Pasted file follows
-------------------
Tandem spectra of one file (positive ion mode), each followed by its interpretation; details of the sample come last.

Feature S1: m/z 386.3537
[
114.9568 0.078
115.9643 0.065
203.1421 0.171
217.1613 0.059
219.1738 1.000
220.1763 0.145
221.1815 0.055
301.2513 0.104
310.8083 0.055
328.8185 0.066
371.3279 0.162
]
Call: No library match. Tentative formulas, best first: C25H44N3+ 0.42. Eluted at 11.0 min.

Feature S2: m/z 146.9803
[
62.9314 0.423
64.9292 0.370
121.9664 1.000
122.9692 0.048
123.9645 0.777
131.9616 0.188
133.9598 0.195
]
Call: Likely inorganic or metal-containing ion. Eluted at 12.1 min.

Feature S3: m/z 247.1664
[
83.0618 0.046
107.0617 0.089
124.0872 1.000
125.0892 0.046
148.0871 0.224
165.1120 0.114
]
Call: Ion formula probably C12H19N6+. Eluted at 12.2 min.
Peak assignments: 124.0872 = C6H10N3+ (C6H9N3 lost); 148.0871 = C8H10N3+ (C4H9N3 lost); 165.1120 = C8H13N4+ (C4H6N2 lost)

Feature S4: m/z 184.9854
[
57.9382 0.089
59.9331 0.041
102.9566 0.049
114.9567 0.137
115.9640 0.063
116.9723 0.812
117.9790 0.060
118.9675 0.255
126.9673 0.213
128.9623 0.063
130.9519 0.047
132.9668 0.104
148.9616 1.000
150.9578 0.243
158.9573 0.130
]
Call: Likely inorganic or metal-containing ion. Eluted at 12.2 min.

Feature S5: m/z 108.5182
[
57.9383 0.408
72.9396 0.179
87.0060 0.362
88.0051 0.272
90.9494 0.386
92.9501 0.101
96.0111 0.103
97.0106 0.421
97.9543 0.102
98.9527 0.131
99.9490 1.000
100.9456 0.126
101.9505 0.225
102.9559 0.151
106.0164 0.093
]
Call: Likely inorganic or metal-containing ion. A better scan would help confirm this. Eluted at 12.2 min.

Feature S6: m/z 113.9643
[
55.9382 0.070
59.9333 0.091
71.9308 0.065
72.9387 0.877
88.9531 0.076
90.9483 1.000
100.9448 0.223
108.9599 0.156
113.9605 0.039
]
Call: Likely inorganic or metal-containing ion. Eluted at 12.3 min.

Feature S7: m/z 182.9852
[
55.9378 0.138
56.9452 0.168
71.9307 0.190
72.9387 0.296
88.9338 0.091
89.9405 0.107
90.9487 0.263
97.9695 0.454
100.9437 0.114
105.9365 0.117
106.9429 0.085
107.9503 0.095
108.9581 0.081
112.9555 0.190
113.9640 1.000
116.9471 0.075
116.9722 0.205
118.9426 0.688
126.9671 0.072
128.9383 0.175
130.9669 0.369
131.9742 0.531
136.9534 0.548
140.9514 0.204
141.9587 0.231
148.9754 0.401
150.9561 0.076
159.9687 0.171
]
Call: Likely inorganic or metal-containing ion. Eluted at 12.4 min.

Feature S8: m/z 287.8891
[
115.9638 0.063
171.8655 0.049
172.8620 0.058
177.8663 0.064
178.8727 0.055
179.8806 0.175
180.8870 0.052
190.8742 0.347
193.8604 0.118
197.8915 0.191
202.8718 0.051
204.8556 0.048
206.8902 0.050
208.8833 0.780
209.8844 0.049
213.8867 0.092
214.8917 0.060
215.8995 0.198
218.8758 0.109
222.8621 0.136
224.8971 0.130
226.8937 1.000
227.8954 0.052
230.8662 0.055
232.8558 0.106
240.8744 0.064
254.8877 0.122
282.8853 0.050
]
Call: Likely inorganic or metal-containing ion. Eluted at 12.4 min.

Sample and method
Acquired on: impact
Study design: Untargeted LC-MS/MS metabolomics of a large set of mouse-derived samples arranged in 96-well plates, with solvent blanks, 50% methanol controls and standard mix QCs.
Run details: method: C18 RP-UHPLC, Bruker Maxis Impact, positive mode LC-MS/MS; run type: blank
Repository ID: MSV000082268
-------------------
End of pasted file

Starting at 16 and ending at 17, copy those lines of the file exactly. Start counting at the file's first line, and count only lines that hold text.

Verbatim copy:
Call: No library match. Tentative formulas, best first: C25H44N3+ 0.42. Eluted at 11.0 min.

Feature S2: m/z 146.9803